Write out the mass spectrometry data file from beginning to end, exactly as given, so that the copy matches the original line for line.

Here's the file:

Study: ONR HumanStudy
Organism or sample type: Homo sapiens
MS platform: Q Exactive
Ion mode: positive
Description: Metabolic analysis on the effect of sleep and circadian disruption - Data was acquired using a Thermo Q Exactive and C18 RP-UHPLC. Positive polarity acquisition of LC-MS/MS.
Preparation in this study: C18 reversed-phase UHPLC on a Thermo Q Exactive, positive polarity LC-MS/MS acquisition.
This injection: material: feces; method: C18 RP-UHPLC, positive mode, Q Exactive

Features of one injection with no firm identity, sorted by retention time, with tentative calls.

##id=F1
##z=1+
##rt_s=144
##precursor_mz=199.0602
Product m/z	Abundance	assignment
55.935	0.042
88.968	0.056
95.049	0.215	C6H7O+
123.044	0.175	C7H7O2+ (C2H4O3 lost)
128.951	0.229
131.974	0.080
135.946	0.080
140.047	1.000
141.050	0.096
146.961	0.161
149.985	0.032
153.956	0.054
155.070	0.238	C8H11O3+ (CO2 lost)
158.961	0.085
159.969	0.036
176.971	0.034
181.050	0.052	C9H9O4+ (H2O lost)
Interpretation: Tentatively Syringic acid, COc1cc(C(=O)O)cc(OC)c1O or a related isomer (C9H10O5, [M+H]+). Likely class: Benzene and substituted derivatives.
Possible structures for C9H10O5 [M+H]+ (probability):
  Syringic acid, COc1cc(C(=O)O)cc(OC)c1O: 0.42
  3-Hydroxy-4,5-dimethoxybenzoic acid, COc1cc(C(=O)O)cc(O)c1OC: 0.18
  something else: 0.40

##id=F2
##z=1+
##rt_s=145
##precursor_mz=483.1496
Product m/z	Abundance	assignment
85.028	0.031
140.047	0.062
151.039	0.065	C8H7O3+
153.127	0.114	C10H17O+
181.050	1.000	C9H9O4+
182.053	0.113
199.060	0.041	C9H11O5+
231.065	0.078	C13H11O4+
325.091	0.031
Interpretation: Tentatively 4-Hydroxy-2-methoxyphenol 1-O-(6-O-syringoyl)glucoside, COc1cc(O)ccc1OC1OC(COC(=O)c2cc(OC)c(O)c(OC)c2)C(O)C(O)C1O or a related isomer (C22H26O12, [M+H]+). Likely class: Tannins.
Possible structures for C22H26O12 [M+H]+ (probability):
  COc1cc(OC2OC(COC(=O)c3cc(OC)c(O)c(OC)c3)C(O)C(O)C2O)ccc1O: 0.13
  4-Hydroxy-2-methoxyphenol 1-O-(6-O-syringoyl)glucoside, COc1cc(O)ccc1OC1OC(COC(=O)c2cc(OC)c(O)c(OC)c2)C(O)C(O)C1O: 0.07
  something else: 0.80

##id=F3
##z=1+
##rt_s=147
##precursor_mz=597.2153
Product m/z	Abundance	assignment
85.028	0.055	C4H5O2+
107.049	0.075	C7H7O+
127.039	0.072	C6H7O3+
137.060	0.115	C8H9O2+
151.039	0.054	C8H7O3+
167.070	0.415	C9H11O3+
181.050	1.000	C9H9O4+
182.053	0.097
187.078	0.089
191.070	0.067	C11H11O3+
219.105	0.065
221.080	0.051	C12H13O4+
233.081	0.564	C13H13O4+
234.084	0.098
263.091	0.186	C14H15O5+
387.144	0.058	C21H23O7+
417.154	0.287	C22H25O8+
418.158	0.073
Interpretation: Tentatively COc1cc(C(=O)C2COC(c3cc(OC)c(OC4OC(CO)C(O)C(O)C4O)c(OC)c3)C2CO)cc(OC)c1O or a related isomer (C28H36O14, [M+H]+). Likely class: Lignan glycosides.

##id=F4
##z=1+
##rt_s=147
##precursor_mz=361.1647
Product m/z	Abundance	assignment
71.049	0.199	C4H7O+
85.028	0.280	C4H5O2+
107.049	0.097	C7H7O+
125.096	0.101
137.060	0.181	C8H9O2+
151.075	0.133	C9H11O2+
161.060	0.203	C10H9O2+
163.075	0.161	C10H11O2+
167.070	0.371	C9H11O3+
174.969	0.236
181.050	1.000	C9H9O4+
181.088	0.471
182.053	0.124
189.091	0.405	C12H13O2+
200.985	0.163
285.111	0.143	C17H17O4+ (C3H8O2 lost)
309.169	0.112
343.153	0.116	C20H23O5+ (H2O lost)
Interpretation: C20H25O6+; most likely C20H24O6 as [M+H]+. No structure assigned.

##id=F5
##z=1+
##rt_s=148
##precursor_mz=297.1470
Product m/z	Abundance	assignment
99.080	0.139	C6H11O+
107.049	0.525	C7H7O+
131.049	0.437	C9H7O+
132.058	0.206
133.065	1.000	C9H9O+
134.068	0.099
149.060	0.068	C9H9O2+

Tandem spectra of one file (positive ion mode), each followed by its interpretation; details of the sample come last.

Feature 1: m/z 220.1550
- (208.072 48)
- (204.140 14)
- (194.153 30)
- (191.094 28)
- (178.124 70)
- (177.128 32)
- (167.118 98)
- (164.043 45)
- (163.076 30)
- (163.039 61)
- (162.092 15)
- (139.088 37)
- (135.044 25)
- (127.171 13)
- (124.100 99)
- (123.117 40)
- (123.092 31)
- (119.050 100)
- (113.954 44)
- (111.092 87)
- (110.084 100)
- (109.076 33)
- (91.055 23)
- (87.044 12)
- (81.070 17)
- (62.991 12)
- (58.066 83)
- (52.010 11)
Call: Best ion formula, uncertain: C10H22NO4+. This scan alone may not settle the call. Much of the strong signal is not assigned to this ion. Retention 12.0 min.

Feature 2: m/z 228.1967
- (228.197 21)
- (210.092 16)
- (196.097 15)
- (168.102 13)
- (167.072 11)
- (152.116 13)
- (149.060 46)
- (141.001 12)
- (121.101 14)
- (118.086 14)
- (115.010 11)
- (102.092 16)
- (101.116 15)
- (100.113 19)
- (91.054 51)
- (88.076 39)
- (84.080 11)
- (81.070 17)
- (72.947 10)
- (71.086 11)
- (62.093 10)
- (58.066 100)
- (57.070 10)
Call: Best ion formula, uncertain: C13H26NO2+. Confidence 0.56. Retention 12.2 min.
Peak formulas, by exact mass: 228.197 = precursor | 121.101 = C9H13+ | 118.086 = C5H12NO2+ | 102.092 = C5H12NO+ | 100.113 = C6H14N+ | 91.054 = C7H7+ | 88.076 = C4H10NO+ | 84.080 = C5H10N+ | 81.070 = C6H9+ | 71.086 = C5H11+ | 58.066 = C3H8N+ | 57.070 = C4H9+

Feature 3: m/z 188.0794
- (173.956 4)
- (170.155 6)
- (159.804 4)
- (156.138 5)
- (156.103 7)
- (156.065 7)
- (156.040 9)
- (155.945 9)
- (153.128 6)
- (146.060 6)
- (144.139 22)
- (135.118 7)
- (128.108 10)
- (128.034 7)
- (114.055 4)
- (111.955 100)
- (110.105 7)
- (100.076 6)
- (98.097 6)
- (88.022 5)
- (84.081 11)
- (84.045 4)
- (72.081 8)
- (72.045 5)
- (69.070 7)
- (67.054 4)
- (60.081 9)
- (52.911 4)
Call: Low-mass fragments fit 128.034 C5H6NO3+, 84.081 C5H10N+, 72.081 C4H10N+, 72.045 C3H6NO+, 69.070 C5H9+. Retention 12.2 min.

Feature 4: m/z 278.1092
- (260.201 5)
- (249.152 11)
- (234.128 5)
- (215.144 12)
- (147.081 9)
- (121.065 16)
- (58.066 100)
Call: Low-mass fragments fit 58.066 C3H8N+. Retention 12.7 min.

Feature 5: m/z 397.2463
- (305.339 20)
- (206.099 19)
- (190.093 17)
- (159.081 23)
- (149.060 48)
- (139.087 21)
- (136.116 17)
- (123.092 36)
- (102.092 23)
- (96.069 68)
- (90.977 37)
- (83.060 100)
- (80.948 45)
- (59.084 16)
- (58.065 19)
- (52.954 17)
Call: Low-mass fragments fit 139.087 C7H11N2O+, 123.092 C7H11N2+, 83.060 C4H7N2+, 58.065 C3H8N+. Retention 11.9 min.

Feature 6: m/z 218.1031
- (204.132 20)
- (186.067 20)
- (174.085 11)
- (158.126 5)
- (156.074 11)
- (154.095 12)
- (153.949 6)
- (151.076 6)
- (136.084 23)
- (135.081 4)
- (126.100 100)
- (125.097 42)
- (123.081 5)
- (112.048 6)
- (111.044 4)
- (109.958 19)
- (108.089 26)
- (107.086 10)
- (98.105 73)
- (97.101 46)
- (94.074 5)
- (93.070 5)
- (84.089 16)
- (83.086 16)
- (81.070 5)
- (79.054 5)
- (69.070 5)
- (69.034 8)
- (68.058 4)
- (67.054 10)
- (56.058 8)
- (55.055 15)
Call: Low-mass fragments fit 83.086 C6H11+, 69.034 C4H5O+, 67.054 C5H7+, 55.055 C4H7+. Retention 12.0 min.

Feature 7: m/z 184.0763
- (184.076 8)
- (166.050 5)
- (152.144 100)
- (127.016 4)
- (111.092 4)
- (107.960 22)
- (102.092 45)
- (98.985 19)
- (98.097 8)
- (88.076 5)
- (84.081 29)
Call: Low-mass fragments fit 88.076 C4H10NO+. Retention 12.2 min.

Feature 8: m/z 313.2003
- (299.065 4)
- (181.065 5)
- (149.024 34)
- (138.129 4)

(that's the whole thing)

Study: ONR HumanStudy
Organism or sample type: Homo sapiens
MS platform: Q Exactive
Ion mode: positive
Description: Metabolic analysis on the effect of sleep and circadian disruption - Data was acquired using a Thermo Q Exactive and C18 RP-UHPLC. Positive polarity acquisition of LC-MS/MS.
Preparation in this study: C18 reversed-phase UHPLC on a Thermo Q Exactive, positive polarity LC-MS/MS acquisition.
This injection: material: feces; method: C18 RP-UHPLC, positive mode, Q Exactive

Features of one injection with no firm identity, sorted by retention time, with tentative calls.

##id=F1
##z=1+
##rt_s=144
##precursor_mz=199.0602
Product m/z	Abundance	assignment
55.935	0.042
88.968	0.056
95.049	0.215	C6H7O+
123.044	0.175	C7H7O2+ (C2H4O3 lost)
128.951	0.229
131.974	0.080
135.946	0.080
140.047	1.000
141.050	0.096
146.961	0.161
149.985	0.032
153.956	0.054
155.070	0.238	C8H11O3+ (CO2 lost)
158.961	0.085
159.969	0.036
176.971	0.034
181.050	0.052	C9H9O4+ (H2O lost)
Interpretation: Tentatively Syringic acid, COc1cc(C(=O)O)cc(OC)c1O or a related isomer (C9H10O5, [M+H]+). Likely class: Benzene and substituted derivatives.
Possible structures for C9H10O5 [M+H]+ (probability):
  Syringic acid, COc1cc(C(=O)O)cc(OC)c1O: 0.42
  3-Hydroxy-4,5-dimethoxybenzoic acid, COc1cc(C(=O)O)cc(O)c1OC: 0.18
  something else: 0.40

##id=F2
##z=1+
##rt_s=145
##precursor_mz=483.1496
Product m/z	Abundance	assignment
85.028	0.031
140.047	0.062
151.039	0.065	C8H7O3+
153.127	0.114	C10H17O+
181.050	1.000	C9H9O4+
182.053	0.113
199.060	0.041	C9H11O5+
231.065	0.078	C13H11O4+
325.091	0.031
Interpretation: Tentatively 4-Hydroxy-2-methoxyphenol 1-O-(6-O-syringoyl)glucoside, COc1cc(O)ccc1OC1OC(COC(=O)c2cc(OC)c(O)c(OC)c2)C(O)C(O)C1O or a related isomer (C22H26O12, [M+H]+). Likely class: Tannins.
Possible structures for C22H26O12 [M+H]+ (probability):
  COc1cc(OC2OC(COC(=O)c3cc(OC)c(O)c(OC)c3)C(O)C(O)C2O)ccc1O: 0.13
  4-Hydroxy-2-methoxyphenol 1-O-(6-O-syringoyl)glucoside, COc1cc(O)ccc1OC1OC(COC(=O)c2cc(OC)c(O)c(OC)c2)C(O)C(O)C1O: 0.07
  something else: 0.80

##id=F3
##z=1+
##rt_s=147
##precursor_mz=597.2153
Product m/z	Abundance	assignment
85.028	0.055	C4H5O2+
107.049	0.075	C7H7O+
127.039	0.072	C6H7O3+
137.060	0.115	C8H9O2+
151.039	0.054	C8H7O3+
167.070	0.415	C9H11O3+
181.050	1.000	C9H9O4+
182.053	0.097
187.078	0.089
191.070	0.067	C11H11O3+
219.105	0.065
221.080	0.051	C12H13O4+
233.081	0.564	C13H13O4+
234.084	0.098
263.091	0.186	C14H15O5+
387.144	0.058	C21H23O7+
417.154	0.287	C22H25O8+
418.158	0.073
Interpretation: Tentatively COc1cc(C(=O)C2COC(c3cc(OC)c(OC4OC(CO)C(O)C(O)C4O)c(OC)c3)C2CO)cc(OC)c1O or a related isomer (C28H36O14, [M+H]+). Likely class: Lignan glycosides.

##id=F4
##z=1+
##rt_s=147
##precursor_mz=361.1647
Product m/z	Abundance	assignment
71.049	0.199	C4H7O+
85.028	0.280	C4H5O2+
107.049	0.097	C7H7O+
125.096	0.101
137.060	0.181	C8H9O2+
151.075	0.133	C9H11O2+
161.060	0.203	C10H9O2+
163.075	0.161	C10H11O2+
167.070	0.371	C9H11O3+
174.969	0.236
181.050	1.000	C9H9O4+
181.088	0.471
182.053	0.124
189.091	0.405	C12H13O2+
200.985	0.163
285.111	0.143	C17H17O4+ (C3H8O2 lost)
309.169	0.112
343.153	0.116	C20H23O5+ (H2O lost)
Interpretation: C20H25O6+; most likely C20H24O6 as [M+H]+. No structure assigned.

##id=F5
##z=1+
##rt_s=148
##precursor_mz=297.1470
Product m/z	Abundance	assignment
99.080	0.139	C6H11O+
107.049	0.525	C7H7O+
131.049	0.437	C9H7O+
132.058	0.206
133.065	1.000	C9H9O+
134.068	0.099
149.060	0.068	C9H9O2+

Tandem spectra of one file (positive ion mode), each followed by its interpretation; details of the sample come last.

Feature 1: m/z 220.1550
- (208.072 48)
- (204.140 14)
- (194.153 30)
- (191.094 28)
- (178.124 70)
- (177.128 32)
- (167.118 98)
- (164.043 45)
- (163.076 30)
- (163.039 61)
- (162.092 15)
- (139.088 37)
- (135.044 25)
- (127.171 13)
- (124.100 99)
- (123.117 40)
- (123.092 31)
- (119.050 100)
- (113.954 44)
- (111.092 87)
- (110.084 100)
- (109.076 33)
- (91.055 23)
- (87.044 12)
- (81.070 17)
- (62.991 12)
- (58.066 83)
- (52.010 11)
Call: Best ion formula, uncertain: C10H22NO4+. This scan alone may not settle the call. Much of the strong signal is not assigned to this ion. Retention 12.0 min.

Feature 2: m/z 228.1967
- (228.197 21)
- (210.092 16)
- (196.097 15)
- (168.102 13)
- (167.072 11)
- (152.116 13)
- (149.060 46)
- (141.001 12)
- (121.101 14)
- (118.086 14)
- (115.010 11)
- (102.092 16)
- (101.116 15)
- (100.113 19)
- (91.054 51)
- (88.076 39)
- (84.080 11)
- (81.070 17)
- (72.947 10)
- (71.086 11)
- (62.093 10)
- (58.066 100)
- (57.070 10)
Call: Best ion formula, uncertain: C13H26NO2+. Confidence 0.56. Retention 12.2 min.
Peak formulas, by exact mass: 228.197 = precursor | 121.101 = C9H13+ | 118.086 = C5H12NO2+ | 102.092 = C5H12NO+ | 100.113 = C6H14N+ | 91.054 = C7H7+ | 88.076 = C4H10NO+ | 84.080 = C5H10N+ | 81.070 = C6H9+ | 71.086 = C5H11+ | 58.066 = C3H8N+ | 57.070 = C4H9+

Feature 3: m/z 188.0794
- (173.956 4)
- (170.155 6)
- (159.804 4)
- (156.138 5)
- (156.103 7)
- (156.065 7)
- (156.040 9)
- (155.945 9)
- (153.128 6)
- (146.060 6)
- (144.139 22)
- (135.118 7)
- (128.108 10)
- (128.034 7)
- (114.055 4)
- (111.955 100)
- (110.105 7)
- (100.076 6)
- (98.097 6)
- (88.022 5)
- (84.081 11)
- (84.045 4)
- (72.081 8)
- (72.045 5)
- (69.070 7)
- (67.054 4)
- (60.081 9)
- (52.911 4)
Call: Low-mass fragments fit 128.034 C5H6NO3+, 84.081 C5H10N+, 72.081 C4H10N+, 72.045 C3H6NO+, 69.070 C5H9+. Retention 12.2 min.

Feature 4: m/z 278.1092
- (260.201 5)
- (249.152 11)
- (234.128 5)
- (215.144 12)
- (147.081 9)
- (121.065 16)
- (58.066 100)
Call: Low-mass fragments fit 58.066 C3H8N+. Retention 12.7 min.

Feature 5: m/z 397.2463
- (305.339 20)
- (206.099 19)
- (190.093 17)
- (159.081 23)
- (149.060 48)
- (139.087 21)
- (136.116 17)
- (123.092 36)
- (102.092 23)
- (96.069 68)
- (90.977 37)
- (83.060 100)
- (80.948 45)
- (59.084 16)
- (58.065 19)
- (52.954 17)
Call: Low-mass fragments fit 139.087 C7H11N2O+, 123.092 C7H11N2+, 83.060 C4H7N2+, 58.065 C3H8N+. Retention 11.9 min.

Feature 6: m/z 218.1031
- (204.132 20)
- (186.067 20)
- (174.085 11)
- (158.126 5)
- (156.074 11)
- (154.095 12)
- (153.949 6)
- (151.076 6)
- (136.084 23)
- (135.081 4)
- (126.100 100)
- (125.097 42)
- (123.081 5)
- (112.048 6)
- (111.044 4)
- (109.958 19)
- (108.089 26)
- (107.086 10)
- (98.105 73)
- (97.101 46)
- (94.074 5)
- (93.070 5)
- (84.089 16)
- (83.086 16)
- (81.070 5)
- (79.054 5)
- (69.070 5)
- (69.034 8)
- (68.058 4)
- (67.054 10)
- (56.058 8)
- (55.055 15)
Call: Low-mass fragments fit 83.086 C6H11+, 69.034 C4H5O+, 67.054 C5H7+, 55.055 C4H7+. Retention 12.0 min.

Feature 7: m/z 184.0763
- (184.076 8)
- (166.050 5)
- (152.144 100)
- (127.016 4)
- (111.092 4)
- (107.960 22)
- (102.092 45)
- (98.985 19)
- (98.097 8)
- (88.076 5)
- (84.081 29)
Call: Low-mass fragments fit 88.076 C4H10NO+. Retention 12.2 min.

Feature 8: m/z 313.2003
- (299.065 4)
- (181.065 5)
- (149.024 34)
- (138.129 4)